Red Flags Over China
06/09/2008 12:00 am EST
James Trippon, editor-in-chief of China Stock Digest, says the Chinese government has been intervening more frequently in the markets, creating uncertainty among investors.
The big news of the moment is the shuffle of China’s telecom companies.
The shuffle began when the world’s largest wireless company, China Mobile (NYSE: CHL), took over a little-known fixed line phone company called China Railcom. China Mobile has been signing up new subscribers at a rate of more than seven million a month, racking up a customer base approaching an almost unbelievable 500 million subscribers.
Meanwhile, China Mobile’s chief competitor, China Unicom (NYSE: CHU), was falling seriously behind because it had inherited two incompatible cell phone technologies, GSM and CDMA. (CDMA is the system used mostly in the US.)
[At the same time], China’s two major fixed-line telephone companies, China Netcom (NYSE: CN) and China Telecom (NYSE: CHA), were losing subscribers to cheaper wireless-service plans—mostly to China Mobile. It was beginning to look like China Mobile would gain a virtual monopoly.
Under the restructuring, China Telecom will be “encouraged” to buy China Unicom’s CDMA cell phone division. Meanwhile, China Netcom will be merged with China Unicom’s GSM division. Each is expected to become a more effective competitor with China Mobile, and China Mobile’s share prices have declined as a result of the government’s intervention. (Its ADRs closed above $18 Friday—Editor.)
There is also continuing uncertainty over the fate of China’s two largest oil companies,
PetroChina (NYSE: PTR) and Sinopec (NYSE: SHI). Sinopec is in the unlucky position of being China’s biggest refiner and seller of fuel. But as international crude oil prices soared above $130 a barrel, both oil companies were prohibited from passing on increased costs to consumers because of government concerns about inflation and unrest.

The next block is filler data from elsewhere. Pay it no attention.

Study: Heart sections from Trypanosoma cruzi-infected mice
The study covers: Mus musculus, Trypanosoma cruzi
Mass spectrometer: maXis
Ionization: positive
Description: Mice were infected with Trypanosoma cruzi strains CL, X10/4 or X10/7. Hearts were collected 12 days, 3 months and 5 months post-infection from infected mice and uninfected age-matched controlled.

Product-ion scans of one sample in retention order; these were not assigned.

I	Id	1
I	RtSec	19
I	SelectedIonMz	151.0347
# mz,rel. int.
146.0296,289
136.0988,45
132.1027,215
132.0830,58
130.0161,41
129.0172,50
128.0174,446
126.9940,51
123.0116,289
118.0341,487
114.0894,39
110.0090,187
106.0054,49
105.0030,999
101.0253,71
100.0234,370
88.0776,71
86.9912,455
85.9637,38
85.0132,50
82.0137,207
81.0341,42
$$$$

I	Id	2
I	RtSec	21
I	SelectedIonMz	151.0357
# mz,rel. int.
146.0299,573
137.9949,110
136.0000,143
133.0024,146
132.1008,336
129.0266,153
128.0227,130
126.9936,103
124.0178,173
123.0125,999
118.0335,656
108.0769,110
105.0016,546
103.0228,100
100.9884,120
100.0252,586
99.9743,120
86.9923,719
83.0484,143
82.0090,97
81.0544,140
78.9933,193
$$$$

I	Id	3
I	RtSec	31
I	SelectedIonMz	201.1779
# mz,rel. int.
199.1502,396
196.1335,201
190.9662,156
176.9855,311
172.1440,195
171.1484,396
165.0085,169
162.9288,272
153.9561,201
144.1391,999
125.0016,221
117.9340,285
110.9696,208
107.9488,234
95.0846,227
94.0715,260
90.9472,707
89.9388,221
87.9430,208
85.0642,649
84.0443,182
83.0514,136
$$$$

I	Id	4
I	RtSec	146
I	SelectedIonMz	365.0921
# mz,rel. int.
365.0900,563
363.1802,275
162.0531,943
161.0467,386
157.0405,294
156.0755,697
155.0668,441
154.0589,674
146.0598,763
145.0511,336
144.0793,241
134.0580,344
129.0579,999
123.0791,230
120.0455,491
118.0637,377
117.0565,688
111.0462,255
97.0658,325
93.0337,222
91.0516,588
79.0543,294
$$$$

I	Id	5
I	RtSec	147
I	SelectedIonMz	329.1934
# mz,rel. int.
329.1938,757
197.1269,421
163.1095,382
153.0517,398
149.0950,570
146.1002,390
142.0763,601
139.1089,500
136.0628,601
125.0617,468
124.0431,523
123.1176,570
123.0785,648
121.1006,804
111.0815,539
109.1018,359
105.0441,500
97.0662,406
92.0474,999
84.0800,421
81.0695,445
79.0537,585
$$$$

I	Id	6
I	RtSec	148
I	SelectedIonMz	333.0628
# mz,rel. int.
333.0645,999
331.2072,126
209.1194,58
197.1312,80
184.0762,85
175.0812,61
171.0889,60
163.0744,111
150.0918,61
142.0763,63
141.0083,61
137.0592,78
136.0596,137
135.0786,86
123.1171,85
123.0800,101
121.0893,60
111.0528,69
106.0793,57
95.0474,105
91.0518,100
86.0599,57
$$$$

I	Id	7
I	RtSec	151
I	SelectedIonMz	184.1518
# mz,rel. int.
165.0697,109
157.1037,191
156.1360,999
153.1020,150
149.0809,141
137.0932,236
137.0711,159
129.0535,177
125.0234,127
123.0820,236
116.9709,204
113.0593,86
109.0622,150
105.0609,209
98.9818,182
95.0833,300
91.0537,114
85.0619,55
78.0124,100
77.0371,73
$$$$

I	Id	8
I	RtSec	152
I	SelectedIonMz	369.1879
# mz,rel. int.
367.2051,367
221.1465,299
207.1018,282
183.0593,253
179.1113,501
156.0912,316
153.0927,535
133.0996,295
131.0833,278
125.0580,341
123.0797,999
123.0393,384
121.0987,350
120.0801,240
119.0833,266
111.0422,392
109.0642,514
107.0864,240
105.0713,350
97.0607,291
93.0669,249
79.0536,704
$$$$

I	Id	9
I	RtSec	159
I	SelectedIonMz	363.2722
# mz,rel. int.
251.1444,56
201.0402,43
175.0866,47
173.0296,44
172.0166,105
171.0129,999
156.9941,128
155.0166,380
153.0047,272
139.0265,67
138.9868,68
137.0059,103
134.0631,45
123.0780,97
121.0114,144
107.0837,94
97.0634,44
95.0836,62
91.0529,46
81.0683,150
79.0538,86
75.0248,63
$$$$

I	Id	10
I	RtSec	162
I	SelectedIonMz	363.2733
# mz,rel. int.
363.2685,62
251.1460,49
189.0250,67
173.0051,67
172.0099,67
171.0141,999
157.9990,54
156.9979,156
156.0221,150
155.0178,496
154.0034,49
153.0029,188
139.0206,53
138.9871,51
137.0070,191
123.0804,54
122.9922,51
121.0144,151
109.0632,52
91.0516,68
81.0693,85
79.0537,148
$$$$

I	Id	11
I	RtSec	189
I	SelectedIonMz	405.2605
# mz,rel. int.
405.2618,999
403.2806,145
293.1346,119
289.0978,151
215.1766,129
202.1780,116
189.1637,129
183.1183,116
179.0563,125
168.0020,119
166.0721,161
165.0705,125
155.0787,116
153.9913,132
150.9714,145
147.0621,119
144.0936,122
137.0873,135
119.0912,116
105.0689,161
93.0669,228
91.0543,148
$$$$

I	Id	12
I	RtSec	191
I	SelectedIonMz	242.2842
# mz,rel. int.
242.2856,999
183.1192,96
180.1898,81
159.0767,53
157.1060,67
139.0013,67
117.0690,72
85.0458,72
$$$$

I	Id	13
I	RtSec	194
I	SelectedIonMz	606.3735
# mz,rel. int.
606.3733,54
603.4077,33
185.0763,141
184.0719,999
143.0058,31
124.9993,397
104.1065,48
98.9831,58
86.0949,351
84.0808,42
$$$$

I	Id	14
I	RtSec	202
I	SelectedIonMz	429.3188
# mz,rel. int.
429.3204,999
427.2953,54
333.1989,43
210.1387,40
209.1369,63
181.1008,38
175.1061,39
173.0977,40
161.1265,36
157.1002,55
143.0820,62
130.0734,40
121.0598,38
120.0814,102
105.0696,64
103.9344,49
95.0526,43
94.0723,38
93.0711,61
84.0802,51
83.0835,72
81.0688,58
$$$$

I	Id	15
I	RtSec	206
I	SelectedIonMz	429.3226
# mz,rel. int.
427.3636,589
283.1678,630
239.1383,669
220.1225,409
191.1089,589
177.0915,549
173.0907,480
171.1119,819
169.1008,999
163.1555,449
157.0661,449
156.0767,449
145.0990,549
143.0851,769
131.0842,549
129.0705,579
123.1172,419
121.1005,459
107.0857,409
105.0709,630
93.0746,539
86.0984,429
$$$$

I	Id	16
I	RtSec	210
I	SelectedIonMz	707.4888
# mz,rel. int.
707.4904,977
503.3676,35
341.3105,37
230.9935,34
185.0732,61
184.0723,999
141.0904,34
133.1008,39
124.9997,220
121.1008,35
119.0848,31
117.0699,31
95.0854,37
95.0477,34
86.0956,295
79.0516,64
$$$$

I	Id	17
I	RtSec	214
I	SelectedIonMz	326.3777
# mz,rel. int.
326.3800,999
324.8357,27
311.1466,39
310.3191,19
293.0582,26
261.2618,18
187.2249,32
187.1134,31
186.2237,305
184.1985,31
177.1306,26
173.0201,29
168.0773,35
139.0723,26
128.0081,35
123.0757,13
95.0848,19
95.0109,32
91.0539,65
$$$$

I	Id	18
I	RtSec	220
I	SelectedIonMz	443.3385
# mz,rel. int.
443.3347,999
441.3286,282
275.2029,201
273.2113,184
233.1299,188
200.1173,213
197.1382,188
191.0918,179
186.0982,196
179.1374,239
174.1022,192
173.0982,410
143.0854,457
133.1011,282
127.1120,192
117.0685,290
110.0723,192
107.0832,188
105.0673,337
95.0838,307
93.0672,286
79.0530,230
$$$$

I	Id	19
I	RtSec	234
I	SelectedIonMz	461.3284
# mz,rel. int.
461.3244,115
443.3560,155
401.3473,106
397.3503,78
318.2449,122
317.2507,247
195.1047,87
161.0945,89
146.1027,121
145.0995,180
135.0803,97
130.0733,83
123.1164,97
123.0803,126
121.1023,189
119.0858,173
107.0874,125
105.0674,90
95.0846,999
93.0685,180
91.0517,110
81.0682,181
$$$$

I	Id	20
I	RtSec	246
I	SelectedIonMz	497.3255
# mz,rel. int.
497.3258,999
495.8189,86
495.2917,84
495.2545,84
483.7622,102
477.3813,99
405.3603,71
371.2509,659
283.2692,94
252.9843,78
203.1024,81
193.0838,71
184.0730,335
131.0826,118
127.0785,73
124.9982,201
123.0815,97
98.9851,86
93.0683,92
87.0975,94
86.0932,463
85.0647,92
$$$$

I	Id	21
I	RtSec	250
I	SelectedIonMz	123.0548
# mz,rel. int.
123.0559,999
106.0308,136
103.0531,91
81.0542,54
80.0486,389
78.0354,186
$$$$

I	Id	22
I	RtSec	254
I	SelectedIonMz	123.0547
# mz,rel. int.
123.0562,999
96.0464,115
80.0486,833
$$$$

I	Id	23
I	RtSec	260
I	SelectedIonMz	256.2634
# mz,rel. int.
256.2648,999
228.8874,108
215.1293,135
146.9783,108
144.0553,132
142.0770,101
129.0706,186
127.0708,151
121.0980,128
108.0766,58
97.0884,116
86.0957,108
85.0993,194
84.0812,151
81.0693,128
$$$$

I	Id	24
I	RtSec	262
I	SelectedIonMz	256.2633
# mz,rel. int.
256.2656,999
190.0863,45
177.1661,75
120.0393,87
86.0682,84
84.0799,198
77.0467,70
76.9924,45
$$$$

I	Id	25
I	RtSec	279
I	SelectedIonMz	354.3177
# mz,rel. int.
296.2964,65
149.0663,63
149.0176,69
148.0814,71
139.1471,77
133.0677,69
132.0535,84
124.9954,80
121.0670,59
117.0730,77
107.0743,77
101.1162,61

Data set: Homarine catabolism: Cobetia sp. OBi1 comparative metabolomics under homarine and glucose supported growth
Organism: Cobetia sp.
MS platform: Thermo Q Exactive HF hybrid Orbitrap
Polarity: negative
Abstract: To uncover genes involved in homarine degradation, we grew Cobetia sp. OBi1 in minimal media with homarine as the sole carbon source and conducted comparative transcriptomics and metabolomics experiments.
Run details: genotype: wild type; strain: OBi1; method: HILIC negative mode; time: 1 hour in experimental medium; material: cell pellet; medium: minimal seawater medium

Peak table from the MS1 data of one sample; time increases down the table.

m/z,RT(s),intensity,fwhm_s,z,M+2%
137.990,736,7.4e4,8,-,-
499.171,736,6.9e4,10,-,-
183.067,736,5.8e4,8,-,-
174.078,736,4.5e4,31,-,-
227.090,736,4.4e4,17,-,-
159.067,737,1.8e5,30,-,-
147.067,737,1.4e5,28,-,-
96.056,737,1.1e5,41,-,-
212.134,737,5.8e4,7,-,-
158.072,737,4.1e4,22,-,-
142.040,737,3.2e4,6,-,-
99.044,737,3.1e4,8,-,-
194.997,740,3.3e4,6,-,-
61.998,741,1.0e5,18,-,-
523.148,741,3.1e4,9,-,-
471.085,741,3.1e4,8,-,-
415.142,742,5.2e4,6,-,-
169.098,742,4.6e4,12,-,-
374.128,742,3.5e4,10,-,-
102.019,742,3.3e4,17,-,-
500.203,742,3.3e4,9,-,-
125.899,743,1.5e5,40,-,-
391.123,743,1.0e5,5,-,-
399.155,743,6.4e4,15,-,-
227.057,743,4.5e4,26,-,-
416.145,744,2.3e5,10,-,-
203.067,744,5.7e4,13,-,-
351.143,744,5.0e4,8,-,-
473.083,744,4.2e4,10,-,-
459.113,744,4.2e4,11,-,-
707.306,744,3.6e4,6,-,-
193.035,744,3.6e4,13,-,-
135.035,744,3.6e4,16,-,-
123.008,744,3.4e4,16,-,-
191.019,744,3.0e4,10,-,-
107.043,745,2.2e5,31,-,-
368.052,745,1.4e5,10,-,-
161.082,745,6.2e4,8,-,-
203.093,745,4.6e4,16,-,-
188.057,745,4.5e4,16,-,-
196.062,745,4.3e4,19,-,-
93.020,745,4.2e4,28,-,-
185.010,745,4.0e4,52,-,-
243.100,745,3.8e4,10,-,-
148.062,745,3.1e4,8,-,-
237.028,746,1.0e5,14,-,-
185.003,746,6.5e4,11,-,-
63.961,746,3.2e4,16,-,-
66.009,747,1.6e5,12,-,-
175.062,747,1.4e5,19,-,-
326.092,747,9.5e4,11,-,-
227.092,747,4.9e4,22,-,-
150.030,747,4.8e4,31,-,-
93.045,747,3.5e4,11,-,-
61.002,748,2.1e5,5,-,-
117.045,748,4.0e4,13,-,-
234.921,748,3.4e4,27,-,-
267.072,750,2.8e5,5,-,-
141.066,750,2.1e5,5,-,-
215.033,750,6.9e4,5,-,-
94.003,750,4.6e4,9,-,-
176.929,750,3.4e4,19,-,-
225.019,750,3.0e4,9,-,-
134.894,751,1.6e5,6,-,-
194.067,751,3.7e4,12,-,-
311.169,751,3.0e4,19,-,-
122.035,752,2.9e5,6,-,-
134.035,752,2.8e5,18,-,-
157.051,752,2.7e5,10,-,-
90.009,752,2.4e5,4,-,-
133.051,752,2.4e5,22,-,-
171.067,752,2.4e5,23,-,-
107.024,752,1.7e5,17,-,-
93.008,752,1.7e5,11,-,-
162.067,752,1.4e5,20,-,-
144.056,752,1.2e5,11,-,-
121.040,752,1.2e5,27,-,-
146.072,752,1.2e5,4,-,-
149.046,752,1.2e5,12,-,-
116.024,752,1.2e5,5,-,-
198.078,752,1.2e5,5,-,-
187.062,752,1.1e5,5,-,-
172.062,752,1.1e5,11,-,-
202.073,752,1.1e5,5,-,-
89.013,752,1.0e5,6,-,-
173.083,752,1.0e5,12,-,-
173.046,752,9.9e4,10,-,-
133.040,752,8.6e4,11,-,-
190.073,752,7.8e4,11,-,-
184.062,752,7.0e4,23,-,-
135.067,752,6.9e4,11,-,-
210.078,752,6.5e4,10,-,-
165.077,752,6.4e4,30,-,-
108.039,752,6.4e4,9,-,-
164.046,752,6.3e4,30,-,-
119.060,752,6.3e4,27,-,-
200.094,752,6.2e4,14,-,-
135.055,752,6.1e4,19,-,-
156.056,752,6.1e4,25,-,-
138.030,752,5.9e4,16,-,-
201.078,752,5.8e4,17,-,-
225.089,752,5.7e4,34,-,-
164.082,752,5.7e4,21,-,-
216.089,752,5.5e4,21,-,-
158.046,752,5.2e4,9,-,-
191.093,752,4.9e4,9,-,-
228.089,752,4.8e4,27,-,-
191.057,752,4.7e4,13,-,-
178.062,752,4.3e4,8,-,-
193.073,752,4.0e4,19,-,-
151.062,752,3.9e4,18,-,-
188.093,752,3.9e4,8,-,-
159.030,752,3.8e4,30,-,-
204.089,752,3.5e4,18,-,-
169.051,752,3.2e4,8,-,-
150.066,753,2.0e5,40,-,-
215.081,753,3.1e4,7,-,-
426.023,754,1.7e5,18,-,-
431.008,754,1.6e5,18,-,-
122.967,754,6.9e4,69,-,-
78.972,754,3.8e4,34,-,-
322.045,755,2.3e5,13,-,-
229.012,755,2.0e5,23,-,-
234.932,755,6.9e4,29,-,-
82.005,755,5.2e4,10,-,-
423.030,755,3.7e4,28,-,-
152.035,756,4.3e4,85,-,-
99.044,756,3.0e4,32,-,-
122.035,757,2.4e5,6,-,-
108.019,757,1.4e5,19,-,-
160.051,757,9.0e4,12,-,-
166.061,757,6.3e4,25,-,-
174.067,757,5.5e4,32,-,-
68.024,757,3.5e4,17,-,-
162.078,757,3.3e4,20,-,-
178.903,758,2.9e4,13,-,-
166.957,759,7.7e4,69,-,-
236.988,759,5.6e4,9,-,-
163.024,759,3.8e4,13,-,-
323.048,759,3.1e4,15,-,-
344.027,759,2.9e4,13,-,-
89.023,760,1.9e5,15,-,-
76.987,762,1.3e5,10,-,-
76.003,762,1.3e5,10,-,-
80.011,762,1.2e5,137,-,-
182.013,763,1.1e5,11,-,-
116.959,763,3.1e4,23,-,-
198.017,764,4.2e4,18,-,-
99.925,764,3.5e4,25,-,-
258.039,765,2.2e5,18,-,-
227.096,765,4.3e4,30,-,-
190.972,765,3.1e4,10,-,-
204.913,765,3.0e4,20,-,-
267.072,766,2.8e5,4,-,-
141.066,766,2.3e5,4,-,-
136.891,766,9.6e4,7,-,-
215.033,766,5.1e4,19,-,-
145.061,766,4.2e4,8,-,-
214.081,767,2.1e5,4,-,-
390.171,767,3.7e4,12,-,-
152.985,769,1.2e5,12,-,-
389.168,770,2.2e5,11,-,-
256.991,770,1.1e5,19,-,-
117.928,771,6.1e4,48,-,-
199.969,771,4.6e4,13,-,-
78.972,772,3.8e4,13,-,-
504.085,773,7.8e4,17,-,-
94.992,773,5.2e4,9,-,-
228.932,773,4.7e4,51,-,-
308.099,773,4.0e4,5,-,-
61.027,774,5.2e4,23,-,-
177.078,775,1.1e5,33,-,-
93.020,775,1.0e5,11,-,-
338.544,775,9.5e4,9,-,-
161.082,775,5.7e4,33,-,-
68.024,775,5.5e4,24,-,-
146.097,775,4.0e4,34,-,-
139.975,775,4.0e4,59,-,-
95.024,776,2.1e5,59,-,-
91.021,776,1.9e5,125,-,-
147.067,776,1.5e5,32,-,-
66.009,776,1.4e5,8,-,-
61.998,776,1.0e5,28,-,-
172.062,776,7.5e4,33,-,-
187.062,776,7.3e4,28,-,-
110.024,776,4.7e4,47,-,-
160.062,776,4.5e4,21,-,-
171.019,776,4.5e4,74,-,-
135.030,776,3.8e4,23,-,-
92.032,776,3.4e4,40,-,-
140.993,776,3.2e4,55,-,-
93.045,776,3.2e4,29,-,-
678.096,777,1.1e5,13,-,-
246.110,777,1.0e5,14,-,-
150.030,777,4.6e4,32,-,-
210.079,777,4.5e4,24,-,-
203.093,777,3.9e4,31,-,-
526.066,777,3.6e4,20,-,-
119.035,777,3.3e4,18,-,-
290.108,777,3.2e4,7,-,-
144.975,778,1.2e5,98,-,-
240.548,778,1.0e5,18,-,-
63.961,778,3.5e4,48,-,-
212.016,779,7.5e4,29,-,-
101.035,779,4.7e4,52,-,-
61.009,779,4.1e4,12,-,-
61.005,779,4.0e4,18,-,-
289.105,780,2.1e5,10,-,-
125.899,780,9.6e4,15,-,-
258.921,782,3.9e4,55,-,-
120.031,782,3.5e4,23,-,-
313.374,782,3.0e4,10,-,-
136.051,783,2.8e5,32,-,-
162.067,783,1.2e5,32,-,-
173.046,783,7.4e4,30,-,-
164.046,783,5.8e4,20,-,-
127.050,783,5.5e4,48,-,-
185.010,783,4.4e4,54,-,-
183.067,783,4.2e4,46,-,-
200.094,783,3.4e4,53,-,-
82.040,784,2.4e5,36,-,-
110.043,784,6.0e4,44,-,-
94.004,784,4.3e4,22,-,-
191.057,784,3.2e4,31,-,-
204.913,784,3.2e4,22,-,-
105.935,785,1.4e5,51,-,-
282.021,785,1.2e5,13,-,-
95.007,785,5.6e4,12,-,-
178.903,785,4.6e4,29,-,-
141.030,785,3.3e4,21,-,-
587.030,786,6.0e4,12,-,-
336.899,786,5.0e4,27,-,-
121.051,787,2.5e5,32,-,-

The result has been predictable. Despite some government subsidies, both companies are facing plunging profits. Sinopec’s profit fell 69% during the first quarter. Sinopec must buy most of the oil it sells from other producers, and that leaves the company exposed to international price fluctuations.
[We have not recommended either company] this year despite booming oil consumption in China. (PetroChina’s ADRs closed below $136 Friday, while Sinopec’s closed at $42—Editor.)
Another sector feeling the heavy hand of government intervention is the electricity sector. A former holding, Huaneng Power (NYSE: HNP) says profits fell almost 80% in the first quarter due to soaring coal prices. Electricity prices have been frozen, but coal prices have not, putting the nation’s five biggest power generators in a brutal squeeze.
China’s five biggest power companies pleaded with the government to lift price ceilings. The government rejected their plea, saying electric power prices would not be allowed to rise until inflation is brought under control. Meanwhile, the government is calling on power companies to increase electricity generation by 40% in three years. (Huaneng’s ADRs closed above $33 Friday—Editor.)
We would caution any China investor to be very wary of buying shares in companies that may be subject to government manipulation.